Ok, I freely admit, I remember every single thing about this issue. It's fairly impossible to forget unless you try to suppress it. This is the first issue where Gaiman no longer intimates darkness; he unleashes full horror.
You could almost read 24 Hours as a Greek tragedy, as one by one, the characters are punished for their hubris, and none more so than Bette, the waitress with whom Gaiman begins the story. She attempts to become a proto-Dream; all her customers are raw materials she moulds into stories. To Bette, her customers are more real as stories than as people.
She exerts artificial control over the stories; she ends them at happy points, not letting them carry on until death brings the inevitable end.
John Dee, in his horrifying way, acts with more honesty; he doesn't stop the story in the middle, death is the final destination of his own acts of creativity. We are introduced to his power in cinematic fashion; things start going very awry on the television. All we see of Dee is that he fingers Dream's ruby. It seems his power is very unfocused outside the diner, leading to random acts of depravity and madness, while inside the diner, he is the puppetmaster. And of course that's when things get creepy.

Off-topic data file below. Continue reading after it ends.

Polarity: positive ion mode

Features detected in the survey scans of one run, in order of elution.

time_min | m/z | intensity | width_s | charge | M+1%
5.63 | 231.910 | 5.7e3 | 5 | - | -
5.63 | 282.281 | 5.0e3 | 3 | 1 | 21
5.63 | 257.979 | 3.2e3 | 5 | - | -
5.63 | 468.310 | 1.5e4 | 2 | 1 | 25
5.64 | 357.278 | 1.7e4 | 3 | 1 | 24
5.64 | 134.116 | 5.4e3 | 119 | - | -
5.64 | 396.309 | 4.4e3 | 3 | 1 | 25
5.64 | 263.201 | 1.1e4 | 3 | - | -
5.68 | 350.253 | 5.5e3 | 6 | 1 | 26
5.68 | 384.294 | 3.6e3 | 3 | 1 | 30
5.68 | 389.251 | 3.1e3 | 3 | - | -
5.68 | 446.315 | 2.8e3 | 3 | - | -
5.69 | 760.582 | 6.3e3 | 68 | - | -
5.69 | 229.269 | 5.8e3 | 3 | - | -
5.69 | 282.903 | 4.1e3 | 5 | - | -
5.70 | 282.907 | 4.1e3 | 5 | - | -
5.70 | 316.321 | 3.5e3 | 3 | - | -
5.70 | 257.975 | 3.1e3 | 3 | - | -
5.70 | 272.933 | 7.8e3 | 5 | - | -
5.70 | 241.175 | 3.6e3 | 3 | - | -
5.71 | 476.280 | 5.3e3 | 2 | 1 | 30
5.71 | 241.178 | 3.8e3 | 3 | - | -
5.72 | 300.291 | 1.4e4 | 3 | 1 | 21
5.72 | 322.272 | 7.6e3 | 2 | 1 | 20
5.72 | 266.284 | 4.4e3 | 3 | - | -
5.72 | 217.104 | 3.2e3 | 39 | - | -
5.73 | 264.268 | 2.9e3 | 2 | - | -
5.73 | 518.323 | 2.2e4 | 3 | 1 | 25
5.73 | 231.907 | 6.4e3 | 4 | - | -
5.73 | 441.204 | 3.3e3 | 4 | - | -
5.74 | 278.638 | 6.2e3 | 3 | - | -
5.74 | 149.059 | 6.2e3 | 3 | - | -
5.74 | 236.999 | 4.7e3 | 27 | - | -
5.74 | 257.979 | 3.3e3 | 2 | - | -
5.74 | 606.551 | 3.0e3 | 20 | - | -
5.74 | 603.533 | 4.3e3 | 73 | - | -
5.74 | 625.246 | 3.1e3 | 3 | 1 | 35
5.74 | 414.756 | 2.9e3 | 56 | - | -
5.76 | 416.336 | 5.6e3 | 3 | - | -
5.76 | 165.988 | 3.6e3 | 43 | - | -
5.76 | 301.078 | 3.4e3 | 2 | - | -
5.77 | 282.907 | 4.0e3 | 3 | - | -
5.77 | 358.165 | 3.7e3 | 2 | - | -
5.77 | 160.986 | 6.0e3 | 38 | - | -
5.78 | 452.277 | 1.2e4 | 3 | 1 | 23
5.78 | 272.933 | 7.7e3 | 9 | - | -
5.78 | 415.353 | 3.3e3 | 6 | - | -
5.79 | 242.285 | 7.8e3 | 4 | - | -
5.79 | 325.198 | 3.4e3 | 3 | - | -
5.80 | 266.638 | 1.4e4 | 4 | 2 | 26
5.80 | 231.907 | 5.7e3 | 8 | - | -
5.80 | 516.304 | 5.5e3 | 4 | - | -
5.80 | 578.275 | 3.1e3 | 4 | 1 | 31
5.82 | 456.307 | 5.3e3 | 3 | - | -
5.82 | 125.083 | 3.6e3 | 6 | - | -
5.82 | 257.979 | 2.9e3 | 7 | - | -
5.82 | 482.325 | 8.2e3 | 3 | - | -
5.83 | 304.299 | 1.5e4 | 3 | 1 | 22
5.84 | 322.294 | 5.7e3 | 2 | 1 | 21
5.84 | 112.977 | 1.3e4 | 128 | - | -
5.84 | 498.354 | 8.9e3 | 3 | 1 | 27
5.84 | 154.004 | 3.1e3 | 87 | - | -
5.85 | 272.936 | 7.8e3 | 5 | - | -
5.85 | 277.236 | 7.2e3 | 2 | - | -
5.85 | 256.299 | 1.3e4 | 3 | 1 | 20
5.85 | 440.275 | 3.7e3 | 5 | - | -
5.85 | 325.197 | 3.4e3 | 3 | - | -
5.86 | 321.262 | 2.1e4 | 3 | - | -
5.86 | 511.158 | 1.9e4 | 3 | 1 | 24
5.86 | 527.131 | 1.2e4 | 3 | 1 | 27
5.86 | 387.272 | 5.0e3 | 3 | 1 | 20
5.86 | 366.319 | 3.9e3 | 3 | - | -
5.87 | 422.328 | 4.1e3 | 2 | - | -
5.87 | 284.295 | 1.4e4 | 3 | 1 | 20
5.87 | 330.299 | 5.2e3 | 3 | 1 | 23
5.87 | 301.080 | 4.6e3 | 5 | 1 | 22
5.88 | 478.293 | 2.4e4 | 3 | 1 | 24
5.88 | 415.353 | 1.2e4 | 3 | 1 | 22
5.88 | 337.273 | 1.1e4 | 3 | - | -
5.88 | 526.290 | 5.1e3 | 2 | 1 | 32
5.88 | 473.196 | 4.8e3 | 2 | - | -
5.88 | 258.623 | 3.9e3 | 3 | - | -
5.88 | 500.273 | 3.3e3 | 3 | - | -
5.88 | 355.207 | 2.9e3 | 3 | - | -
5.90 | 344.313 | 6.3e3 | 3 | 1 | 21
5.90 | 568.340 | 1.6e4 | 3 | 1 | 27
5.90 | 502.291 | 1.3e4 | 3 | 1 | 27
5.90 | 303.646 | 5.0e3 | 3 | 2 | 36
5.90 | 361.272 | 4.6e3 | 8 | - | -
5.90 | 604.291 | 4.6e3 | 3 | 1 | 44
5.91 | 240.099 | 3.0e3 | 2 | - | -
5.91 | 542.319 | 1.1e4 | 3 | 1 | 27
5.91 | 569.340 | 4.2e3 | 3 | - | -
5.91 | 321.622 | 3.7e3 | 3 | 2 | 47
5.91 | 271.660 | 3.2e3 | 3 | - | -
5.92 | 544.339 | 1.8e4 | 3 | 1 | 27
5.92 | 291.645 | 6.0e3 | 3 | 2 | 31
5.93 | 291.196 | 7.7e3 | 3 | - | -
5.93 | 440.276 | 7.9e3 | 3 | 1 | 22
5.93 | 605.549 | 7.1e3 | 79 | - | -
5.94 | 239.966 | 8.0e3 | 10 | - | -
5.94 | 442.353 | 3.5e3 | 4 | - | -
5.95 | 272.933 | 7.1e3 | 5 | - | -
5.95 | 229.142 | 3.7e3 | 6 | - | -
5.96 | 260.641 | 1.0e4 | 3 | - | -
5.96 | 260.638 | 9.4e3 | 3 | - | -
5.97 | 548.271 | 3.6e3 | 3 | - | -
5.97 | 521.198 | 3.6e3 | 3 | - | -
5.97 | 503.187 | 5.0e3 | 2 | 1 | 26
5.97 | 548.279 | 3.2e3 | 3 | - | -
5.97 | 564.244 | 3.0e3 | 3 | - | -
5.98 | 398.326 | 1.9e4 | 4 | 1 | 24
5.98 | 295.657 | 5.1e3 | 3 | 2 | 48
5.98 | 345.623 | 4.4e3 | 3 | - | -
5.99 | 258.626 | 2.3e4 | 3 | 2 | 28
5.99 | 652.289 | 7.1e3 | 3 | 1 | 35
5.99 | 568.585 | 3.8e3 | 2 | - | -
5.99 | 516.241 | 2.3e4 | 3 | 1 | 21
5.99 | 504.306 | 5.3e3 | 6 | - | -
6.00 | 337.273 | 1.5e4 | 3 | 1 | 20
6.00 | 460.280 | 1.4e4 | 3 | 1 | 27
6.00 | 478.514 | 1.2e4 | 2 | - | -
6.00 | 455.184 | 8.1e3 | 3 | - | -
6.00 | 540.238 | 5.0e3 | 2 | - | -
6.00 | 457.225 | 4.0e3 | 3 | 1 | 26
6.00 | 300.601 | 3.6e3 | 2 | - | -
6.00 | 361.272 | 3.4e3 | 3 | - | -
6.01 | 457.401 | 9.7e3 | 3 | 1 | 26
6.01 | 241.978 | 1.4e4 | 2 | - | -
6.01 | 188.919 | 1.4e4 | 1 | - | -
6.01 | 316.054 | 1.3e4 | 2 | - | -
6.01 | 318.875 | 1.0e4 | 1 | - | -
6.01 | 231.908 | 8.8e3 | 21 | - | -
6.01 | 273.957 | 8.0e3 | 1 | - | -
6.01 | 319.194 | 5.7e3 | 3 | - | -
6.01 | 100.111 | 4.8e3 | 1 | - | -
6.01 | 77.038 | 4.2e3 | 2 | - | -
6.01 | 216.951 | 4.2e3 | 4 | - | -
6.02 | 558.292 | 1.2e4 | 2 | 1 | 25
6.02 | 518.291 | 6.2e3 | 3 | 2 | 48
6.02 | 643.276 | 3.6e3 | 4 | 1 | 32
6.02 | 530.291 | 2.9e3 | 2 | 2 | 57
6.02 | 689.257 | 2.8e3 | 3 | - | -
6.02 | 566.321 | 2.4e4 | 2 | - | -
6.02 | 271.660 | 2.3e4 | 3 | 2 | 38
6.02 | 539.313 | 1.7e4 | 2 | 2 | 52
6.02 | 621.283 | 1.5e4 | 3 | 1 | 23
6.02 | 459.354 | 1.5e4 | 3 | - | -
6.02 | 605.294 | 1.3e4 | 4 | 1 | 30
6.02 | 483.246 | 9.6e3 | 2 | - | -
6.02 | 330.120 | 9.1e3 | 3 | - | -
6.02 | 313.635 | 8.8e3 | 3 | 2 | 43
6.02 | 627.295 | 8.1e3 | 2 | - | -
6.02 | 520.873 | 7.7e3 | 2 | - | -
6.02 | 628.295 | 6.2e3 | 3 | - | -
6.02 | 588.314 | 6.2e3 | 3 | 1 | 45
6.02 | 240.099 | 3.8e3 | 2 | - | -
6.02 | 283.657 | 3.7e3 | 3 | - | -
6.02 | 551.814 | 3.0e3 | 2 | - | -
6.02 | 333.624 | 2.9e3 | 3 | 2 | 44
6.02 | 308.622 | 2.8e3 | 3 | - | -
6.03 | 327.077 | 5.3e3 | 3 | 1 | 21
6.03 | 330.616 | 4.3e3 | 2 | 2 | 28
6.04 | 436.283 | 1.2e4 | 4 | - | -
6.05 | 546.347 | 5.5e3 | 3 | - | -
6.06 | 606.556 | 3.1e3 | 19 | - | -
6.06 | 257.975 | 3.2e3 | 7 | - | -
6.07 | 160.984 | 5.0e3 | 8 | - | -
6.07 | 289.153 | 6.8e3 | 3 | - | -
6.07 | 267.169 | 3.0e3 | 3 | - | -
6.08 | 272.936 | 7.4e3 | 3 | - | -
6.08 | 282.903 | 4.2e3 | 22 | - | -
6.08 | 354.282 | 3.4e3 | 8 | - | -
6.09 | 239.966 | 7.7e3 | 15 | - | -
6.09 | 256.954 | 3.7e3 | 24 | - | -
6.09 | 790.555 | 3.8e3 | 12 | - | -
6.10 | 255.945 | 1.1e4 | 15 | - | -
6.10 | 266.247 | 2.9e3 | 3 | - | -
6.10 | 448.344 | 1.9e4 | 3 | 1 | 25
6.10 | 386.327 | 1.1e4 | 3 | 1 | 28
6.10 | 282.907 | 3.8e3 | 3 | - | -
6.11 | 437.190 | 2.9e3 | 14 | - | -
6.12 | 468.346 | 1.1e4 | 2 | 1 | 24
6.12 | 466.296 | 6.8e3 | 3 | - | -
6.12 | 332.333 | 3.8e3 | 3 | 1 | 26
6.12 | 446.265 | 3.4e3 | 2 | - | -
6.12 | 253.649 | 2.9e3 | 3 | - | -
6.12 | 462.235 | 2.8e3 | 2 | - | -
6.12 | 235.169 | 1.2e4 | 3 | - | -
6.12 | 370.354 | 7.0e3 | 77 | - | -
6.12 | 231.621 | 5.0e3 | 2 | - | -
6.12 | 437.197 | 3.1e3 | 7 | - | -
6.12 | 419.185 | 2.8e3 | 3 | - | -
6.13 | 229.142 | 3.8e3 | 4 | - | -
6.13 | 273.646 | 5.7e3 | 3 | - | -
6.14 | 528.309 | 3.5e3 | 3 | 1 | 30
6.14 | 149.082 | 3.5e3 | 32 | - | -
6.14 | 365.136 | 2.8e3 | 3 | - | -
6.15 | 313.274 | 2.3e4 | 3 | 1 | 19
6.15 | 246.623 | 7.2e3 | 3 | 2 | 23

One interesting question is, at the point where people start revealing their "true selves," are they actually revealing themselves or truths or nightmare versions of themselves? The acts and prejudices described are almost too horrific for this random assortment of people to have possessed, and we do know that the ruby is the weapon of the Dream Lord, after all.
Next: Neil Gaiman forgets that John Dee is American, and I cannot concentrate on anything else because it's THAT annoying.